There are numerous opinions as to the causes of gun violence. Continue reading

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Court Addresses Anti-Semitic Discrimination on Eve of Holocaust Remembrance Day

Last week on April 18th, while Israel began its observance of Yom HaShoah (Holocaust Remembrance Day), a New Jersey court addressed anti-Semitic discrimination in the workplace in the case of Cowher v. Carson & Roberts. The law at issue, New Jersey’s Law Against Discrimination, N.J.S.A. 10:5-1, et seq., was originally enacted in 1945––the year that saw the end of the Holocaust––to “eradicate the cancer of discrimination.”(1)  This case of harassment, though, is somewhat unique.

Myron Cowher was a truck driver in New Jersey. For over a year, two of Cowher’s supervisors continually uttered slurs about Jews, directed at him. After he stopped working at the company due to disability, Cowher sued under New Jersey’s Law Against Discrimination (LAD).

The problem: Myron Cowher is not Jewish.  Continue reading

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Agudath Israel of America Pro Bono Attorney Training Session

Please click here to view invitation.

Reality, Legality and Morality

A Custody Case Primer for Pro Bono Attorneys,

Steven Z. Mostofsky, Esq.


Offices of Allen & Overy LLP
1221 Avenue of the Americas
New York, New York

To RSVP, or for more information, please contact Mrs. Chava Shulman at (212) 797-9000, ext. 335, or send an email to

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Sukkahs in Public Parks

With the holiday of Sukkos approaching, many are thinking about how and where they will build their temporary dwellings this year. Most are very familiar with the halachic requirements for constructing a valid sukkah. For others, though, questions of American law also arise. For instance, Rabbi Zalman Paris of the Chabad of TriBeCa would like to put a sukkah in a small public park…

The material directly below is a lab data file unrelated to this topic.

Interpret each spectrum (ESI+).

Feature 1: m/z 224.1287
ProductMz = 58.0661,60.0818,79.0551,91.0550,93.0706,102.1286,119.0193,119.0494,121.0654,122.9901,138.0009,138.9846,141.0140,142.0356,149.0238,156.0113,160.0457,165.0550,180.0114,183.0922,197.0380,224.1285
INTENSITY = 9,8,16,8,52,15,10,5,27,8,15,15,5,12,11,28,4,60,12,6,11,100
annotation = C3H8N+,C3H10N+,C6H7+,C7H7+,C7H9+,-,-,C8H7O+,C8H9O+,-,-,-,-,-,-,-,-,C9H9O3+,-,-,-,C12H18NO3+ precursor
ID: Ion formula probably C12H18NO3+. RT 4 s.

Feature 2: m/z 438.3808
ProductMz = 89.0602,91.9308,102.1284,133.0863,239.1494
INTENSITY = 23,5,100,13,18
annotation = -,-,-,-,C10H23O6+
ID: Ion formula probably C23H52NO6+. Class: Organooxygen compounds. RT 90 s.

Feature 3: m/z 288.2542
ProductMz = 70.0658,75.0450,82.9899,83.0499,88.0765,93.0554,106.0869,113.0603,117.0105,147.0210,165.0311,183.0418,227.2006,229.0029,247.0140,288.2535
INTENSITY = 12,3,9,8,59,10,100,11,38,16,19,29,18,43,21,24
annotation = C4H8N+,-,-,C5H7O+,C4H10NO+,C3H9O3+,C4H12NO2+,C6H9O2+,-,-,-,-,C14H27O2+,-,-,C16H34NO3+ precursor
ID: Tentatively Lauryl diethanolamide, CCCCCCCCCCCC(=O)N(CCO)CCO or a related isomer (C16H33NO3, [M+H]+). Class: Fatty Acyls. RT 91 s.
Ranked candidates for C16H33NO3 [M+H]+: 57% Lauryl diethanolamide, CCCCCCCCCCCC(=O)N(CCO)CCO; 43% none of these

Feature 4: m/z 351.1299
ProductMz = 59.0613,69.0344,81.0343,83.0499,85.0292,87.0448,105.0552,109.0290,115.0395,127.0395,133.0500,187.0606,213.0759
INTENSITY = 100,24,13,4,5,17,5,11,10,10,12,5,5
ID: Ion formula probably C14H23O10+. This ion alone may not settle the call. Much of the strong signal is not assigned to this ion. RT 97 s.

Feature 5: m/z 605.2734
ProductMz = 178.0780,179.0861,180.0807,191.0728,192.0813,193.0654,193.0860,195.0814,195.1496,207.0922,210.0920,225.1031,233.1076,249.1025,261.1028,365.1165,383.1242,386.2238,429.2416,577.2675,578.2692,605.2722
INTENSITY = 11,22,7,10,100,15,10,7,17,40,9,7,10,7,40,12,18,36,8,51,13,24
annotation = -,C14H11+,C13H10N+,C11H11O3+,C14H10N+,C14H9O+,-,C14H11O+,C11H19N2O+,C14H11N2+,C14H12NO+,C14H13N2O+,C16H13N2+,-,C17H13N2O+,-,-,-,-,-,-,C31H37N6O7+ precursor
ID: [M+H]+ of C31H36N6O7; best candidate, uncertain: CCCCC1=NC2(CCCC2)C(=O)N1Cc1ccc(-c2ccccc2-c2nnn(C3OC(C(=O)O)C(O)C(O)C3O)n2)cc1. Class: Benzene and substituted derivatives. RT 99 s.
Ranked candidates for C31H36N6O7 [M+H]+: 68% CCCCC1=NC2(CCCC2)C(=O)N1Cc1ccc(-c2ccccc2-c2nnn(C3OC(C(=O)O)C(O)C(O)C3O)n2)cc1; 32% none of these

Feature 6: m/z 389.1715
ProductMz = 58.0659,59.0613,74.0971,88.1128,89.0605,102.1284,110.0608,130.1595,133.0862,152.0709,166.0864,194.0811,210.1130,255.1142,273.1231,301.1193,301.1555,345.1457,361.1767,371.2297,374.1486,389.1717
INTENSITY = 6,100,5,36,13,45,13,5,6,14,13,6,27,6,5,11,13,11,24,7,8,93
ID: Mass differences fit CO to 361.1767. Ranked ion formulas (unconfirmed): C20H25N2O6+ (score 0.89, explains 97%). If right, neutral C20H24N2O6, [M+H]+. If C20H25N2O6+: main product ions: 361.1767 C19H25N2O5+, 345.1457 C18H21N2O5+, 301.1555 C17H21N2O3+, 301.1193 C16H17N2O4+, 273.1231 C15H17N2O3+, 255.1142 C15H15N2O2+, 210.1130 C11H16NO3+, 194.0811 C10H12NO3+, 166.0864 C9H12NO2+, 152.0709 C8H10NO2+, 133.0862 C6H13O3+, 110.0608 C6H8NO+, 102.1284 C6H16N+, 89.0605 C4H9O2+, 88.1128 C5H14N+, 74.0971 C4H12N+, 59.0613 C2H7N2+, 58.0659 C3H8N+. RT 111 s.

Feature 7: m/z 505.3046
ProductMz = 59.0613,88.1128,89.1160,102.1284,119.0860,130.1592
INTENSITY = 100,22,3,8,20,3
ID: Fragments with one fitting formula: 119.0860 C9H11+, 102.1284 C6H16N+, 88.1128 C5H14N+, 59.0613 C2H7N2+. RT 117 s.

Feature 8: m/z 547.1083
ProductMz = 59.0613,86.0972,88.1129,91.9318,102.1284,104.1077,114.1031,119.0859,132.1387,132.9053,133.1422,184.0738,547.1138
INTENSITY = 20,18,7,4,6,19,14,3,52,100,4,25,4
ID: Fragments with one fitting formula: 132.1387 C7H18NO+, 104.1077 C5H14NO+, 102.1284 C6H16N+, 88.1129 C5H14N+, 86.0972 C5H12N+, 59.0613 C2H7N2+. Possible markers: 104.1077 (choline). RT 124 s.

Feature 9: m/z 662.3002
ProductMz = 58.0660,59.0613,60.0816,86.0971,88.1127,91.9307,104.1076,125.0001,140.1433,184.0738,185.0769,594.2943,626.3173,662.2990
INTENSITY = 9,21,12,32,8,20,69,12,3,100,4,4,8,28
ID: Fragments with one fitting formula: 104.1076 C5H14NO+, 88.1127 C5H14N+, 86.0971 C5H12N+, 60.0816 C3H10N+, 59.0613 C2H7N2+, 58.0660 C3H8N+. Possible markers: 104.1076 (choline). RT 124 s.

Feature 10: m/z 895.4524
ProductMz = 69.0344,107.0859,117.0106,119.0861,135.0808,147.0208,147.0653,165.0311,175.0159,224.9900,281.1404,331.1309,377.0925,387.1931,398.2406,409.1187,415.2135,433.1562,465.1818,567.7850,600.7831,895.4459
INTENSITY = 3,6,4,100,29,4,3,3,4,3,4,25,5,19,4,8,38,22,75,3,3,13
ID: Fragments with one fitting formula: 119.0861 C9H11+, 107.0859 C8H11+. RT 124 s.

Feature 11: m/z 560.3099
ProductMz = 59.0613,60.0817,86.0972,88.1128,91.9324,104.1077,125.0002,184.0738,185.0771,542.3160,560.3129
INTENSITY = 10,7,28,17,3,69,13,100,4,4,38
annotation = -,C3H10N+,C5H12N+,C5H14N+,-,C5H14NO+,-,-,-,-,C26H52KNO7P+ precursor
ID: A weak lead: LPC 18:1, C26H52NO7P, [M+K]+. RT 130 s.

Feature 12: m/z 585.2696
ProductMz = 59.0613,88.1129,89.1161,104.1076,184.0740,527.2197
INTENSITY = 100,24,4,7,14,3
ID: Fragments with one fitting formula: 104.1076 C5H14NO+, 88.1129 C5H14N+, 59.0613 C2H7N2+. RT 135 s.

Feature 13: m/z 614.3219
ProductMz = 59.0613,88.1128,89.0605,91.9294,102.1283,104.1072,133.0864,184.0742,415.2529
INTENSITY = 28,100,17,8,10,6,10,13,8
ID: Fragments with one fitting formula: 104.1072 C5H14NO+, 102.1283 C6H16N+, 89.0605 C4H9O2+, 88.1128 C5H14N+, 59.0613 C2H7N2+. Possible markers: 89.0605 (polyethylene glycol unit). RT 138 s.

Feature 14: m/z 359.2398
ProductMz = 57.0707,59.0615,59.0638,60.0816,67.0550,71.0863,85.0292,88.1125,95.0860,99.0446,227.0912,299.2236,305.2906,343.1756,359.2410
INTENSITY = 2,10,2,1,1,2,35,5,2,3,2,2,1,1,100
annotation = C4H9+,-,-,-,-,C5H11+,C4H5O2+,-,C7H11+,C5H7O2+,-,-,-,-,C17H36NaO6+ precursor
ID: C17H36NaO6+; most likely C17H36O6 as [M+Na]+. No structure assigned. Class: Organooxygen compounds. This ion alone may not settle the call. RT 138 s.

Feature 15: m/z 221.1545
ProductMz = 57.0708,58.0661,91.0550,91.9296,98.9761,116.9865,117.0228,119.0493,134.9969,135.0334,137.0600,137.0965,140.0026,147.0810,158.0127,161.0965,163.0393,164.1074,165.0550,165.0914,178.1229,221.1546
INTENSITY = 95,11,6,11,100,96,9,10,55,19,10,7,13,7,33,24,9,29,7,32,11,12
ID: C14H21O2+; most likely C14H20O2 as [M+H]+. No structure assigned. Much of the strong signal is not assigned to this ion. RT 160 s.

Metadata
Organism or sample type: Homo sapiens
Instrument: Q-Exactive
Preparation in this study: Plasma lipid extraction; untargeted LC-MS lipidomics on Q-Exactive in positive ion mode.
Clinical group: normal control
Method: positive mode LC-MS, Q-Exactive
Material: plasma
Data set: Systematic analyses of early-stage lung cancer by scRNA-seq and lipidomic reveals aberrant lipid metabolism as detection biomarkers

“But a request for a display in a public space raises difficult questions. Is the sukkah merely a cultural symbol, or is it unmistakably religious in character? Does the government endorse its religious significance by allowing it to occupy a big chunk of a park when symbols of other faiths are not represented?”

Read more from the New York Times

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Welcome To The Blog!

Welcome to the Jewish and American Law Blog of This blog is accessible at, or through a link on any of the pages. Also, for now, the blog can still be found at

I hope everyone continues to enjoy and learn from the posts. As always, feel free to comment on any of them, or contact me with any ideas or suggestions.

— Evan (Chaim) Kusnitz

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Welcome to American and Jewish Law! The goal of this site is to stand at the crossroads of Halacha (Jewish law) and American law, and to see how the concepts of each legal system are treated in the other. Please feel free to comment on, question and critique my posts. For more information about this site and about me, please see the About page.